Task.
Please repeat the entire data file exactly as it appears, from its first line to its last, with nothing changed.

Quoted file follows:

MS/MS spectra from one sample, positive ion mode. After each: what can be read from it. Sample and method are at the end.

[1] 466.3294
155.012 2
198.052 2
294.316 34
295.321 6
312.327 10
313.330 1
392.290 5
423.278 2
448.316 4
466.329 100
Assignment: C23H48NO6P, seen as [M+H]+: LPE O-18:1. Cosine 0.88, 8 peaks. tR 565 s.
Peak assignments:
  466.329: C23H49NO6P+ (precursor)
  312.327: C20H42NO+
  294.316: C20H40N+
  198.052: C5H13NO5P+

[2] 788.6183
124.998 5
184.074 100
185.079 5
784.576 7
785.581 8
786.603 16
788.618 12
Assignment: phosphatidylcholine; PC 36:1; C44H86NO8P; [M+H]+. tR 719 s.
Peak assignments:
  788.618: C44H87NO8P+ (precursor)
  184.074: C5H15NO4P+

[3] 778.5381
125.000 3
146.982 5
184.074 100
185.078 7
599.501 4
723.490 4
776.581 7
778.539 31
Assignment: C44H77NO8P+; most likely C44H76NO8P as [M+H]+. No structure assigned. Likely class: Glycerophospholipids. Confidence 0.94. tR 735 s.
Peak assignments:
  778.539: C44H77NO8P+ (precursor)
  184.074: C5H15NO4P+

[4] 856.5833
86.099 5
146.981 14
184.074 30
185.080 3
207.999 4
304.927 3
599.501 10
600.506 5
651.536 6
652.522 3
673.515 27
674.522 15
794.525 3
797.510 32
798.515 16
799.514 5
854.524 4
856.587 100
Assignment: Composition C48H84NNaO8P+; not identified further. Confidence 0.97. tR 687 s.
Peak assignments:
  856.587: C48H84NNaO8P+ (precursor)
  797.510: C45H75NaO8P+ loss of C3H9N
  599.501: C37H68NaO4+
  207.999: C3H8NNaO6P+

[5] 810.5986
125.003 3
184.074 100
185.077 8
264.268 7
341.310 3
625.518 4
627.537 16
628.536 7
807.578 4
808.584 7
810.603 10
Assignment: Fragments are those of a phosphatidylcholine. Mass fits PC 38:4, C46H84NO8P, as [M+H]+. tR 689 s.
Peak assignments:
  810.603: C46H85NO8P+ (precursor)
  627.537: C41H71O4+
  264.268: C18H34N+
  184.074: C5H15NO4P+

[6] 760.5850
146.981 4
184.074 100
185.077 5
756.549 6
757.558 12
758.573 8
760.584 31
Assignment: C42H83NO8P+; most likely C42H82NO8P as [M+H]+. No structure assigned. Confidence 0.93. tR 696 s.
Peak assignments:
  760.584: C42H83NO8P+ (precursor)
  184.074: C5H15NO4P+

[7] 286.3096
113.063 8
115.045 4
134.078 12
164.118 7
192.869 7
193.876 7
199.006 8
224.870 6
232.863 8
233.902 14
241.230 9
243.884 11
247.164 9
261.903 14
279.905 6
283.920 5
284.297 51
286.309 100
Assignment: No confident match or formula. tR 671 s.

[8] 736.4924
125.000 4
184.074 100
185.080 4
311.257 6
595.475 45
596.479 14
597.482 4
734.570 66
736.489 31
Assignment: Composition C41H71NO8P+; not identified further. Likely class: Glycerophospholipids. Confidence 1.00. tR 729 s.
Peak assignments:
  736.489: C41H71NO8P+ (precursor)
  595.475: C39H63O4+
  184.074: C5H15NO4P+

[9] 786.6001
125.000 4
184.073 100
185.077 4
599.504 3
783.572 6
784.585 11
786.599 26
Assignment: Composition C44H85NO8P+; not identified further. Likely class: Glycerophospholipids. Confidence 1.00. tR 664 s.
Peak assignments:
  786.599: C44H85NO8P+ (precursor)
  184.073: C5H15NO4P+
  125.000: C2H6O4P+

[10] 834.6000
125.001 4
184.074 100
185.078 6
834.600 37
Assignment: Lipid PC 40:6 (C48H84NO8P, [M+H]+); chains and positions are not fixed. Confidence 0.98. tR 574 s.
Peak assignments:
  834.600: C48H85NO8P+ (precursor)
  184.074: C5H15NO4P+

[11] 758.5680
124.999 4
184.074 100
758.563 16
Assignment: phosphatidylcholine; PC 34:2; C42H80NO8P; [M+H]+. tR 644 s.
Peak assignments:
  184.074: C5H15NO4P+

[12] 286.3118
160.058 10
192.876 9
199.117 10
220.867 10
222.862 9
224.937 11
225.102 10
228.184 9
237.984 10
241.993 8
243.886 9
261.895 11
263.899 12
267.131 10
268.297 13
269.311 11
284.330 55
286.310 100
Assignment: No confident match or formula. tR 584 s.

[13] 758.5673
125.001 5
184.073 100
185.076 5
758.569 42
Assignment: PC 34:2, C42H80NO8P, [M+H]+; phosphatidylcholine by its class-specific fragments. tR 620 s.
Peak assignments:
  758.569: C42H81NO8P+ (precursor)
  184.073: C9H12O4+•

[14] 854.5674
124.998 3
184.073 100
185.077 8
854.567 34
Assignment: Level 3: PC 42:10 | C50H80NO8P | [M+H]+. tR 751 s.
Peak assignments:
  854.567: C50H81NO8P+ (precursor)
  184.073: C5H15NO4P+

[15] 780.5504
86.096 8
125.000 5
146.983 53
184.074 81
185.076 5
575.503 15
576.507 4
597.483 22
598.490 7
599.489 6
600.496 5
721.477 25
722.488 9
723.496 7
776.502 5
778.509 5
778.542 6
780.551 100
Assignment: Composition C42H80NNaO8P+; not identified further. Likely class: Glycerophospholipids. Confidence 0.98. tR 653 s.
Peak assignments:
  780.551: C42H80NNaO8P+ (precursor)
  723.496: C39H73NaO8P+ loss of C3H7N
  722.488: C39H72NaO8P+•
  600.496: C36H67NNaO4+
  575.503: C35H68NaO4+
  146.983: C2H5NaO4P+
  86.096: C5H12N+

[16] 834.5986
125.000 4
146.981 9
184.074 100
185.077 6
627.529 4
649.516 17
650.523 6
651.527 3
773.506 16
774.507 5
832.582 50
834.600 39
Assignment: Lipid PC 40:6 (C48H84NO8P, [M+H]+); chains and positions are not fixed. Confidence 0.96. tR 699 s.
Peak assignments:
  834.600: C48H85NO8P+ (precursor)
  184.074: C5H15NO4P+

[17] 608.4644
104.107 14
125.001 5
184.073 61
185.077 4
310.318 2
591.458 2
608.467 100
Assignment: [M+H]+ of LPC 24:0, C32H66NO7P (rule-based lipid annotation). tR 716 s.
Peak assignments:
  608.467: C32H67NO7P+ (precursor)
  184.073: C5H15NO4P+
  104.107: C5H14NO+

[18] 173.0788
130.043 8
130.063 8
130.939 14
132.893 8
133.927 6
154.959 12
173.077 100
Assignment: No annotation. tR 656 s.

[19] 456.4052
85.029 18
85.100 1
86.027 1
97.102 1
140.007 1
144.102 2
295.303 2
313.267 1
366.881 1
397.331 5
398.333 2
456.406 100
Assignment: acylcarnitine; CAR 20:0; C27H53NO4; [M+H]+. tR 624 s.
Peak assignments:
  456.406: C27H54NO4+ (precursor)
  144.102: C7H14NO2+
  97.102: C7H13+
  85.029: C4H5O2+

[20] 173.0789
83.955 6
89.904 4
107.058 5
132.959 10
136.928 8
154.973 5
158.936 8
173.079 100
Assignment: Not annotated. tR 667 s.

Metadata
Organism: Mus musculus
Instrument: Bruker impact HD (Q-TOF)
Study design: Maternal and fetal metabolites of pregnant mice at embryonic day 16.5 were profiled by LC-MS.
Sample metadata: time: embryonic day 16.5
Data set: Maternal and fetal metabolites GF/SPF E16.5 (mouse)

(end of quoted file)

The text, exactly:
MS/MS spectra from one sample, positive ion mode. After each: what can be read from it. Sample and method are at the end.

[1] 466.3294
155.012 2
198.052 2
294.316 34
295.321 6
312.327 10
313.330 1
392.290 5
423.278 2
448.316 4
466.329 100
Assignment: C23H48NO6P, seen as [M+H]+: LPE O-18:1. Cosine 0.88, 8 peaks. tR 565 s.
Peak assignments:
  466.329: C23H49NO6P+ (precursor)
  312.327: C20H42NO+
  294.316: C20H40N+
  198.052: C5H13NO5P+

[2] 788.6183
124.998 5
184.074 100
185.079 5
784.576 7
785.581 8
786.603 16
788.618 12
Assignment: phosphatidylcholine; PC 36:1; C44H86NO8P; [M+H]+. tR 719 s.
Peak assignments:
  788.618: C44H87NO8P+ (precursor)
  184.074: C5H15NO4P+

[3] 778.5381
125.000 3
146.982 5
184.074 100
185.078 7
599.501 4
723.490 4
776.581 7
778.539 31
Assignment: C44H77NO8P+; most likely C44H76NO8P as [M+H]+. No structure assigned. Likely class: Glycerophospholipids. Confidence 0.94. tR 735 s.
Peak assignments:
  778.539: C44H77NO8P+ (precursor)
  184.074: C5H15NO4P+

[4] 856.5833
86.099 5
146.981 14
184.074 30
185.080 3
207.999 4
304.927 3
599.501 10
600.506 5
651.536 6
652.522 3
673.515 27
674.522 15
794.525 3
797.510 32
798.515 16
799.514 5
854.524 4
856.587 100
Assignment: Composition C48H84NNaO8P+; not identified further. Confidence 0.97. tR 687 s.
Peak assignments:
  856.587: C48H84NNaO8P+ (precursor)
  797.510: C45H75NaO8P+ loss of C3H9N
  599.501: C37H68NaO4+
  207.999: C3H8NNaO6P+

[5] 810.5986
125.003 3
184.074 100
185.077 8
264.268 7
341.310 3
625.518 4
627.537 16
628.536 7
807.578 4
808.584 7
810.603 10
Assignment: Fragments are those of a phosphatidylcholine. Mass fits PC 38:4, C46H84NO8P, as [M+H]+. tR 689 s.
Peak assignments:
  810.603: C46H85NO8P+ (precursor)
  627.537: C41H71O4+
  264.268: C18H34N+
  184.074: C5H15NO4P+

[6] 760.5850
146.981 4
184.074 100
185.077 5
756.549 6
757.558 12
758.573 8
760.584 31
Assignment: C42H83NO8P+; most likely C42H82NO8P as [M+H]+. No structure assigned. Confidence 0.93. tR 696 s.
Peak assignments:
  760.584: C42H83NO8P+ (precursor)
  184.074: C5H15NO4P+

[7] 286.3096
113.063 8
115.045 4
134.078 12
164.118 7
192.869 7
193.876 7
199.006 8
224.870 6
232.863 8
233.902 14
241.230 9
243.884 11
247.164 9
261.903 14
279.905 6
283.920 5
284.297 51
286.309 100
Assignment: No confident match or formula. tR 671 s.

[8] 736.4924
125.000 4
184.074 100
185.080 4
311.257 6
595.475 45
596.479 14
597.482 4
734.570 66
736.489 31
Assignment: Composition C41H71NO8P+; not identified further. Likely class: Glycerophospholipids. Confidence 1.00. tR 729 s.
Peak assignments:
  736.489: C41H71NO8P+ (precursor)
  595.475: C39H63O4+
  184.074: C5H15NO4P+

[9] 786.6001
125.000 4
184.073 100
185.077 4
599.504 3
783.572 6
784.585 11
786.599 26
Assignment: Composition C44H85NO8P+; not identified further. Likely class: Glycerophospholipids. Confidence 1.00. tR 664 s.
Peak assignments:
  786.599: C44H85NO8P+ (precursor)
  184.073: C5H15NO4P+
  125.000: C2H6O4P+

[10] 834.6000
125.001 4
184.074 100
185.078 6
834.600 37
Assignment: Lipid PC 40:6 (C48H84NO8P, [M+H]+); chains and positions are not fixed. Confidence 0.98. tR 574 s.
Peak assignments:
  834.600: C48H85NO8P+ (precursor)
  184.074: C5H15NO4P+

[11] 758.5680
124.999 4
184.074 100
758.563 16
Assignment: phosphatidylcholine; PC 34:2; C42H80NO8P; [M+H]+. tR 644 s.
Peak assignments:
  184.074: C5H15NO4P+

[12] 286.3118
160.058 10
192.876 9
199.117 10
220.867 10
222.862 9
224.937 11
225.102 10
228.184 9
237.984 10
241.993 8
243.886 9
261.895 11
263.899 12
267.131 10
268.297 13
269.311 11
284.330 55
286.310 100
Assignment: No confident match or formula. tR 584 s.

[13] 758.5673
125.001 5
184.073 100
185.076 5
758.569 42
Assignment: PC 34:2, C42H80NO8P, [M+H]+; phosphatidylcholine by its class-specific fragments. tR 620 s.
Peak assignments:
  758.569: C42H81NO8P+ (precursor)
  184.073: C9H12O4+•

[14] 854.5674
124.998 3
184.073 100
185.077 8
854.567 34
Assignment: Level 3: PC 42:10 | C50H80NO8P | [M+H]+. tR 751 s.
Peak assignments:
  854.567: C50H81NO8P+ (precursor)
  184.073: C5H15NO4P+

[15] 780.5504
86.096 8
125.000 5
146.983 53
184.074 81
185.076 5
575.503 15
576.507 4
597.483 22
598.490 7
599.489 6
600.496 5
721.477 25
722.488 9
723.496 7
776.502 5
778.509 5
778.542 6
780.551 100
Assignment: Composition C42H80NNaO8P+; not identified further. Likely class: Glycerophospholipids. Confidence 0.98. tR 653 s.
Peak assignments:
  780.551: C42H80NNaO8P+ (precursor)
  723.496: C39H73NaO8P+ loss of C3H7N
  722.488: C39H72NaO8P+•
  600.496: C36H67NNaO4+
  575.503: C35H68NaO4+
  146.983: C2H5NaO4P+
  86.096: C5H12N+

[16] 834.5986
125.000 4
146.981 9
184.074 100
185.077 6
627.529 4
649.516 17
650.523 6
651.527 3
773.506 16
774.507 5
832.582 50
834.600 39
Assignment: Lipid PC 40:6 (C48H84NO8P, [M+H]+); chains and positions are not fixed. Confidence 0.96. tR 699 s.
Peak assignments:
  834.600: C48H85NO8P+ (precursor)
  184.074: C5H15NO4P+

[17] 608.4644
104.107 14
125.001 5
184.073 61
185.077 4
310.318 2
591.458 2
608.467 100
Assignment: [M+H]+ of LPC 24:0, C32H66NO7P (rule-based lipid annotation). tR 716 s.
Peak assignments:
  608.467: C32H67NO7P+ (precursor)
  184.073: C5H15NO4P+
  104.107: C5H14NO+

[18] 173.0788
130.043 8
130.063 8
130.939 14
132.893 8
133.927 6
154.959 12
173.077 100
Assignment: No annotation. tR 656 s.

[19] 456.4052
85.029 18
85.100 1
86.027 1
97.102 1
140.007 1
144.102 2
295.303 2
313.267 1
366.881 1
397.331 5
398.333 2
456.406 100
Assignment: acylcarnitine; CAR 20:0; C27H53NO4; [M+H]+. tR 624 s.
Peak assignments:
  456.406: C27H54NO4+ (precursor)
  144.102: C7H14NO2+
  97.102: C7H13+
  85.029: C4H5O2+

[20] 173.0789
83.955 6
89.904 4
107.058 5
132.959 10
136.928 8
154.973 5
158.936 8
173.079 100
Assignment: Not annotated. tR 667 s.

Metadata
Organism: Mus musculus
Instrument: Bruker impact HD (Q-TOF)
Study design: Maternal and fetal metabolites of pregnant mice at embryonic day 16.5 were profiled by LC-MS.
Sample metadata: time: embryonic day 16.5
Data set: Maternal and fetal metabolites GF/SPF E16.5 (mouse)